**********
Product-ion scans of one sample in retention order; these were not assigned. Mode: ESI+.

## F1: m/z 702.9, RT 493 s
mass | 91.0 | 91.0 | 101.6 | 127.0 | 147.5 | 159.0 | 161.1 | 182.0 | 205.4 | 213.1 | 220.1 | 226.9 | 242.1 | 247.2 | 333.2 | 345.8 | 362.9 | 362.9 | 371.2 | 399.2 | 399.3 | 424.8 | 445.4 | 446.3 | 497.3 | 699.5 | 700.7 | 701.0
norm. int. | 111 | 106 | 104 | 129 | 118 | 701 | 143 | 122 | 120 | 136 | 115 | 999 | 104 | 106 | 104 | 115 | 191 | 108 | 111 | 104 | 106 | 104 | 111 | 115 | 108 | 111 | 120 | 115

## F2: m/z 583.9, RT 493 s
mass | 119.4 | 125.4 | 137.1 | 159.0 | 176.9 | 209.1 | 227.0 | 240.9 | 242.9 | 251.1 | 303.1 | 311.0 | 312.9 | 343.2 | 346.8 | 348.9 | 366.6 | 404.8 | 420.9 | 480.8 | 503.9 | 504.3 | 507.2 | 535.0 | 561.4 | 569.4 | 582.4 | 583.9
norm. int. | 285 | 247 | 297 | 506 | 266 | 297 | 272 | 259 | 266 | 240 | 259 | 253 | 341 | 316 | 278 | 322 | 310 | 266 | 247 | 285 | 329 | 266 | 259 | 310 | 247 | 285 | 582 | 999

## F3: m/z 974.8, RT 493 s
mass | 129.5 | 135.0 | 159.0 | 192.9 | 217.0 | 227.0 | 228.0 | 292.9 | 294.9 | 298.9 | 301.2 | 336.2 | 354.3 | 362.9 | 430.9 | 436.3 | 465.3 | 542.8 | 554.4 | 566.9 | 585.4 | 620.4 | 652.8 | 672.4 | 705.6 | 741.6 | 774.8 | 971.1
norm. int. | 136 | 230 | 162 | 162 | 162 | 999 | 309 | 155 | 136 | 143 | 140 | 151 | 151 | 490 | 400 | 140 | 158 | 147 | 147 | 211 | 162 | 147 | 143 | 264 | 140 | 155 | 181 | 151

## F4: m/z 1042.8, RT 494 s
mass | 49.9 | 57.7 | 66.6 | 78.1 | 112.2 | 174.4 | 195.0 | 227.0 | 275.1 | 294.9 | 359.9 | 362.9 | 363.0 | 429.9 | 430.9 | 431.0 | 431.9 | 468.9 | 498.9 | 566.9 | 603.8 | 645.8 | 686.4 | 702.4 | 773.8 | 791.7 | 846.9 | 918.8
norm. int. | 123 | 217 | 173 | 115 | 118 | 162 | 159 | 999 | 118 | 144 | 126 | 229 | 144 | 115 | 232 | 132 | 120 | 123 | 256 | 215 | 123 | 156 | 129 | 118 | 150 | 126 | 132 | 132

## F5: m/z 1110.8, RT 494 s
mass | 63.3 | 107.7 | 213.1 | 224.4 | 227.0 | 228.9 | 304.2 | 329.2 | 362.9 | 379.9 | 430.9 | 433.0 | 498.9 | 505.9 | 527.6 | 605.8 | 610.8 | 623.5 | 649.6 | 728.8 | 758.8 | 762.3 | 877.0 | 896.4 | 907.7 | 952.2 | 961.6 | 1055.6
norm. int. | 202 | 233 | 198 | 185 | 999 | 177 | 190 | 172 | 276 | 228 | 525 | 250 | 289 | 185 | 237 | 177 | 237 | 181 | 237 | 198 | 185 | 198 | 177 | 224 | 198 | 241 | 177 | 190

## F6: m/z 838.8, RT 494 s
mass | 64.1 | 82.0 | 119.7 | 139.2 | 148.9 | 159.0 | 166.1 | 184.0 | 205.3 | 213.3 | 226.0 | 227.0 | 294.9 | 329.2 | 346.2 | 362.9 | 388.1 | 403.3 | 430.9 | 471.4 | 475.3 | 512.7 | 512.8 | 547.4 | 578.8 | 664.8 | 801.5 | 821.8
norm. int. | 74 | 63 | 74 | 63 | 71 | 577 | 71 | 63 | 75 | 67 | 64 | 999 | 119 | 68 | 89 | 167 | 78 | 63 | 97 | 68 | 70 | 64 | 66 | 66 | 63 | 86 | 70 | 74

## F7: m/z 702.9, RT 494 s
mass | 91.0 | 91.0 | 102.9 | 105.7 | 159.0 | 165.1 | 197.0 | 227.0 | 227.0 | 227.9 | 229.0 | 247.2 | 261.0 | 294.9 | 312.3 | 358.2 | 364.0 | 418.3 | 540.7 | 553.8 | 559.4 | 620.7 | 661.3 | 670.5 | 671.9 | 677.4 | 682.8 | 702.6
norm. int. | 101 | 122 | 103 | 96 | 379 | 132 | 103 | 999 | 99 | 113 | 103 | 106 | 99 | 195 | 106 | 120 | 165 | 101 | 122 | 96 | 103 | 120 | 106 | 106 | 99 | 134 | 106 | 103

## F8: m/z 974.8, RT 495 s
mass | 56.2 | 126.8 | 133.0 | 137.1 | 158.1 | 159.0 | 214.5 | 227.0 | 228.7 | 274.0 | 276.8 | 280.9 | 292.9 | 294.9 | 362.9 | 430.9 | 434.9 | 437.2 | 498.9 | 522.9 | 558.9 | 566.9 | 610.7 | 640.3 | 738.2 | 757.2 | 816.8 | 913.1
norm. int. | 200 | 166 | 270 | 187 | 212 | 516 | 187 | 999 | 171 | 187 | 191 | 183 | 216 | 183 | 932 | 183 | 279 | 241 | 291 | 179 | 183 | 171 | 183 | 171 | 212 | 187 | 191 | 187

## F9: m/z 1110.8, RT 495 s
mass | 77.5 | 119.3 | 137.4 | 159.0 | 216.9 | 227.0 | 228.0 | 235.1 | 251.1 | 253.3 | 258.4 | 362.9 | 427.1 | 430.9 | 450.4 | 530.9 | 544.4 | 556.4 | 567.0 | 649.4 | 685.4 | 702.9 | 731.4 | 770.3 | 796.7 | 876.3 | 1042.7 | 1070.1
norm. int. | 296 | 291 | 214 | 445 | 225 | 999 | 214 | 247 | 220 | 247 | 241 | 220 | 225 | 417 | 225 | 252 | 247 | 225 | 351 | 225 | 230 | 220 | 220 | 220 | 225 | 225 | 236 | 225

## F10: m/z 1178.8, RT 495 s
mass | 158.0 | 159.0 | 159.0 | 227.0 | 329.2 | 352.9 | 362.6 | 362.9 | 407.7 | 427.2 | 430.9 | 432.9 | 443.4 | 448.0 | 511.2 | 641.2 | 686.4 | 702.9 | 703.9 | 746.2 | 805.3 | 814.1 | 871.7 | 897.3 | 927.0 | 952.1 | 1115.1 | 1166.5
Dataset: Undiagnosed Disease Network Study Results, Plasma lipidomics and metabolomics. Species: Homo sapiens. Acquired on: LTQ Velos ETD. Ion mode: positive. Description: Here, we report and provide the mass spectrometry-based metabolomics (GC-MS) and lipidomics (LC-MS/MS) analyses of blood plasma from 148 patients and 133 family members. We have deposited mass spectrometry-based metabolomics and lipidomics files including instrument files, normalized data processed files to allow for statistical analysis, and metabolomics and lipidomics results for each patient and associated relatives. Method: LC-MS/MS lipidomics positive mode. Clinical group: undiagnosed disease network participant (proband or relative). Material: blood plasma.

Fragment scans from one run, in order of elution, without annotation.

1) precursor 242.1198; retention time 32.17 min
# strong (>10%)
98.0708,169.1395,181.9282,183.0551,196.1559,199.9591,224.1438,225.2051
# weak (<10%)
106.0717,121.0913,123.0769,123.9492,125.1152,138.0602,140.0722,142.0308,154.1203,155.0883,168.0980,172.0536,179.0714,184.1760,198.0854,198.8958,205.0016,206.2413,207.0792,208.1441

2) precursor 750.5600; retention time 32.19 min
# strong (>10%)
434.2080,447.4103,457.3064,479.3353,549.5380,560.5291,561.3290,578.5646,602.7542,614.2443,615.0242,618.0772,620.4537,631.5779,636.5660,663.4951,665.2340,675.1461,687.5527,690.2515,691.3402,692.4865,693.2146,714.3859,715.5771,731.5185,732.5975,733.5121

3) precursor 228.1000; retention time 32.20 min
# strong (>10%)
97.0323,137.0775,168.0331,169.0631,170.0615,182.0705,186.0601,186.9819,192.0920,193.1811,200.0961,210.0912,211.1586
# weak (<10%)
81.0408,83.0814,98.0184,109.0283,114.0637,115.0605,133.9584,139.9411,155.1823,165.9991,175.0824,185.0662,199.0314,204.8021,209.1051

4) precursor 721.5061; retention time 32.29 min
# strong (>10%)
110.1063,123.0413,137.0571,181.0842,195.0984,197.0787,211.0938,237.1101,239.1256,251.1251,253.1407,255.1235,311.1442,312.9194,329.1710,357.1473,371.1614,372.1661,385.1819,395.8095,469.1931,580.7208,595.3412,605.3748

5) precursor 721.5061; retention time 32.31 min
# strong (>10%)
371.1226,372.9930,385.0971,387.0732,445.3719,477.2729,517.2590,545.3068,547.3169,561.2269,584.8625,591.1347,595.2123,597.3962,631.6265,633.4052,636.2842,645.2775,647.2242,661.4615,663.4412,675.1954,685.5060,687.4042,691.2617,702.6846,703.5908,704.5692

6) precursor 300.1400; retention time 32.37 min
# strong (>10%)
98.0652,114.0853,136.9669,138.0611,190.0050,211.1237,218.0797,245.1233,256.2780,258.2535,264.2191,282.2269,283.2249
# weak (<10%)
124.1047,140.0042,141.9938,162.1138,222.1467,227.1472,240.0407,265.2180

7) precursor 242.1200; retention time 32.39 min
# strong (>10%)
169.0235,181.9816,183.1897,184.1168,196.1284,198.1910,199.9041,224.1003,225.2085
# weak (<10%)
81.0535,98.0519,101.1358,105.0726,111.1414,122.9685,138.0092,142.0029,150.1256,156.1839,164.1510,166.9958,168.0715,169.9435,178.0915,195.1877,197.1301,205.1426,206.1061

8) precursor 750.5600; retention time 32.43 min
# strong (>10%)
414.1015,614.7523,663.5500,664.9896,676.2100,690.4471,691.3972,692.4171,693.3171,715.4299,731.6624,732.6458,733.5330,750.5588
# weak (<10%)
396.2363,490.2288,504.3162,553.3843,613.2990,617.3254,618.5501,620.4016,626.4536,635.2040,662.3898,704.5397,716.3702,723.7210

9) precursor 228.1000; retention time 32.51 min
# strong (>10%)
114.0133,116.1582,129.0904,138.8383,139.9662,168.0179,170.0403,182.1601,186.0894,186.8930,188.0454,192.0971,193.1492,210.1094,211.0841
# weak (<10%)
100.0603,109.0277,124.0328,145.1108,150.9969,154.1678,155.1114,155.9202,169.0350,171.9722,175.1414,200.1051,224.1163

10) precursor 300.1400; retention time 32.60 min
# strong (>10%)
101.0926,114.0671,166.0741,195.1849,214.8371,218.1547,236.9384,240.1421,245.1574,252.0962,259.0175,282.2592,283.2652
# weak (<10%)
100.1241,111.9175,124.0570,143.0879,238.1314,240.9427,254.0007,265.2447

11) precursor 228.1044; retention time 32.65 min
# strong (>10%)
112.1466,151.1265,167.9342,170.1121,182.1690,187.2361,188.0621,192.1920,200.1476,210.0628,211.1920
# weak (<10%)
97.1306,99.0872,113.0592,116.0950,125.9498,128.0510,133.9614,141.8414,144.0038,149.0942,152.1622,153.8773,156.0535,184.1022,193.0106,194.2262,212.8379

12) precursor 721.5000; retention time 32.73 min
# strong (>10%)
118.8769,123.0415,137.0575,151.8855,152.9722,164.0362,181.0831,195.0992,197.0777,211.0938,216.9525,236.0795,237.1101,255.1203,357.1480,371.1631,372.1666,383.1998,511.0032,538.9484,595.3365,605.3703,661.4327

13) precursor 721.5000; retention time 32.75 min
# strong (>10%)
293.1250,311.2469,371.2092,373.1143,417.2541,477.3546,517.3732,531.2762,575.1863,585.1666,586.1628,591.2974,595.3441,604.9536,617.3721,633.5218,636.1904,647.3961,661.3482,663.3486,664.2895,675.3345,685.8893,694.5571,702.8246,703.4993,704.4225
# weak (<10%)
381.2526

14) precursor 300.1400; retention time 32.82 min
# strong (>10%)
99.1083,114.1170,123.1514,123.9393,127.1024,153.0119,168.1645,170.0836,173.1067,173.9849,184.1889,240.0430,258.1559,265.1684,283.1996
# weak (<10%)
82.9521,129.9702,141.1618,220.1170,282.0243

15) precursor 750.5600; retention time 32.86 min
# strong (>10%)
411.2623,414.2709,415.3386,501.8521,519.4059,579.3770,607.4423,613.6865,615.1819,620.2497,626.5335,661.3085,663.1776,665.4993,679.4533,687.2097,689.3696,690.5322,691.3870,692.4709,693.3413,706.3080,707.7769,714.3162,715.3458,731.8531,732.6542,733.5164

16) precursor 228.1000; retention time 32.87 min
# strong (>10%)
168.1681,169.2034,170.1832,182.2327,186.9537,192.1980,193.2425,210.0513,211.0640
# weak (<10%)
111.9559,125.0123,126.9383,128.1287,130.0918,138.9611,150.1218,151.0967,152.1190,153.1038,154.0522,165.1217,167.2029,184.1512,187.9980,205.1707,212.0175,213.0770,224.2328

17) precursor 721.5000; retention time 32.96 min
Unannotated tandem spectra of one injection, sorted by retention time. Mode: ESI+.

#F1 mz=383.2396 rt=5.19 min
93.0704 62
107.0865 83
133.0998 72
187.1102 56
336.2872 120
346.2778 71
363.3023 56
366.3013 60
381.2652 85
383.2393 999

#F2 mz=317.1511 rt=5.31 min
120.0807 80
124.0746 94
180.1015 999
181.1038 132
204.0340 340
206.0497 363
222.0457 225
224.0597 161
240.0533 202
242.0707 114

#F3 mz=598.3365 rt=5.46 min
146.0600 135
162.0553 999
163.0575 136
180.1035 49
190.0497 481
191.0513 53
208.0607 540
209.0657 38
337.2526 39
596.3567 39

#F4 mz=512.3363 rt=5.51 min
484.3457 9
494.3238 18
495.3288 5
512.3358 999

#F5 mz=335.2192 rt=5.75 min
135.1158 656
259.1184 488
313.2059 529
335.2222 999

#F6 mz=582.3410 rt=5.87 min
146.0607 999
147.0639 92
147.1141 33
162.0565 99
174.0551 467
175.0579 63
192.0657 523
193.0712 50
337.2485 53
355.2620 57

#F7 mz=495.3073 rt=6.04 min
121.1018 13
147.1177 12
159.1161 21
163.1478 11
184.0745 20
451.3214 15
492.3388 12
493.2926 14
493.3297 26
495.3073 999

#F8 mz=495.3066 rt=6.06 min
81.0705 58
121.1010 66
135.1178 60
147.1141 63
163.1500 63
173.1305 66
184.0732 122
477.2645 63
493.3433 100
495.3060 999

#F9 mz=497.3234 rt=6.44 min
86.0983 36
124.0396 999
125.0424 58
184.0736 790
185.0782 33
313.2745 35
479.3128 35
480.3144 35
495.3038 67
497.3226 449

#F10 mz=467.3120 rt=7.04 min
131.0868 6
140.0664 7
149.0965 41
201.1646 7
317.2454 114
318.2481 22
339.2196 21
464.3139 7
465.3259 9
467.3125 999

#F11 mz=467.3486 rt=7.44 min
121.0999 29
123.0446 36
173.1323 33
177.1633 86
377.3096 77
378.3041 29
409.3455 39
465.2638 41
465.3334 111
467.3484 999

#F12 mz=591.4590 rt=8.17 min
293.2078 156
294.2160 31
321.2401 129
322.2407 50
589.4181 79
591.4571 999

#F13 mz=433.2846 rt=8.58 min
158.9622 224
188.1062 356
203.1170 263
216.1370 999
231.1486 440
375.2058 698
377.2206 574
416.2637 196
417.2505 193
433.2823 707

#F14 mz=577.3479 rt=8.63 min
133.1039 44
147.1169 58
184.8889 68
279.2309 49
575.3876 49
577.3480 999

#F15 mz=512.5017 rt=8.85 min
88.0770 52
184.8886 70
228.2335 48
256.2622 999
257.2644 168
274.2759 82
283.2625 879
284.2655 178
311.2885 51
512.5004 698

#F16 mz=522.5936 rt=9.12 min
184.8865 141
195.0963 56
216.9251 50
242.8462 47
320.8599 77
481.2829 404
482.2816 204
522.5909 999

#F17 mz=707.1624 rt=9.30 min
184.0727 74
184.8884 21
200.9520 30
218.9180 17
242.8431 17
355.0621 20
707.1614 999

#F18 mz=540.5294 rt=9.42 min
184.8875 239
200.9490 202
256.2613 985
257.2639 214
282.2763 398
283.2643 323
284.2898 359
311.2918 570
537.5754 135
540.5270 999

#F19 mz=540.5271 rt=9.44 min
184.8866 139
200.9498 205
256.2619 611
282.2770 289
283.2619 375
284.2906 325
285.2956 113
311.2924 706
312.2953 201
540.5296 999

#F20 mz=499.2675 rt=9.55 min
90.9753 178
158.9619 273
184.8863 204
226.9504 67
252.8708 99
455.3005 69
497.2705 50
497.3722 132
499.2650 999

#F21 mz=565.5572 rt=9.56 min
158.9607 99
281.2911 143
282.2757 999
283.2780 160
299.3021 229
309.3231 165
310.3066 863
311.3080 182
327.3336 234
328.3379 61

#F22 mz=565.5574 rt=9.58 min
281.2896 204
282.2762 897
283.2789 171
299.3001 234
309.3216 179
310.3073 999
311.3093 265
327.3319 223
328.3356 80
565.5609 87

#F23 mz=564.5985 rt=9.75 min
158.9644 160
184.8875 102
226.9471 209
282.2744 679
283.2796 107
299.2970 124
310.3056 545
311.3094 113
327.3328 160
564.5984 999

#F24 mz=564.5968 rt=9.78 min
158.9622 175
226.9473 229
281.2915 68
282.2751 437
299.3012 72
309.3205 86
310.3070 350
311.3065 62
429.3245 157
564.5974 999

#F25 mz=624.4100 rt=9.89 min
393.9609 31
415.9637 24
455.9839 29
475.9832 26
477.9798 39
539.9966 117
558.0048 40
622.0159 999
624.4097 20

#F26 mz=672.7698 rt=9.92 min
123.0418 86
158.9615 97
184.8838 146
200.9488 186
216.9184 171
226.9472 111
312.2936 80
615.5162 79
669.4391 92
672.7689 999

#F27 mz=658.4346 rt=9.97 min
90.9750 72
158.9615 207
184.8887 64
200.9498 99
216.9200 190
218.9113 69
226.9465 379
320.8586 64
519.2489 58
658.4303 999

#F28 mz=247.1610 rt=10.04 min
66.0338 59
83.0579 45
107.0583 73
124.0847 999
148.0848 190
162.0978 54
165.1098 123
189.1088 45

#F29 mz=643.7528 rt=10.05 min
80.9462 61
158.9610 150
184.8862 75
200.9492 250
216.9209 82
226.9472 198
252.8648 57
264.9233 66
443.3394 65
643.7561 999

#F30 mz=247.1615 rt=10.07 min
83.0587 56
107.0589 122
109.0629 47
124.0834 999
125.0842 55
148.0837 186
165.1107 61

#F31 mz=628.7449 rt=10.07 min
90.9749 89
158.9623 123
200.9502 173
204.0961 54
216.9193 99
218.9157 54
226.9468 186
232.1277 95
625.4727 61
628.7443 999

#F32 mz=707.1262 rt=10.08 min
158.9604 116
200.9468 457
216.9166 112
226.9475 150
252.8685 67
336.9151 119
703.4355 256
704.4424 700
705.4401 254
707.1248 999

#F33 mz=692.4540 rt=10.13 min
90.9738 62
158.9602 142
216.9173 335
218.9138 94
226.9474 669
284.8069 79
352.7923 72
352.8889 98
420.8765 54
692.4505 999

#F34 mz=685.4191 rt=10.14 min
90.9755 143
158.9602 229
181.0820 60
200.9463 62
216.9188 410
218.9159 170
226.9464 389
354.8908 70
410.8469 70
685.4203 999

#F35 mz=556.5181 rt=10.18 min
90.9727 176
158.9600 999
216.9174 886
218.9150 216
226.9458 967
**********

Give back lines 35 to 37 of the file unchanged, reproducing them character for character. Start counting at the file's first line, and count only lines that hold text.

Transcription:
98.0708,169.1395,181.9282,183.0551,196.1559,199.9591,224.1438,225.2051
# weak (<10%)
106.0717,121.0913,123.0769,123.9492,125.1152,138.0602,140.0722,142.0308,154.1203,155.0883,168.0980,172.0536,179.0714,184.1760,198.0854,198.8958,205.0016,206.2413,207.0792,208.1441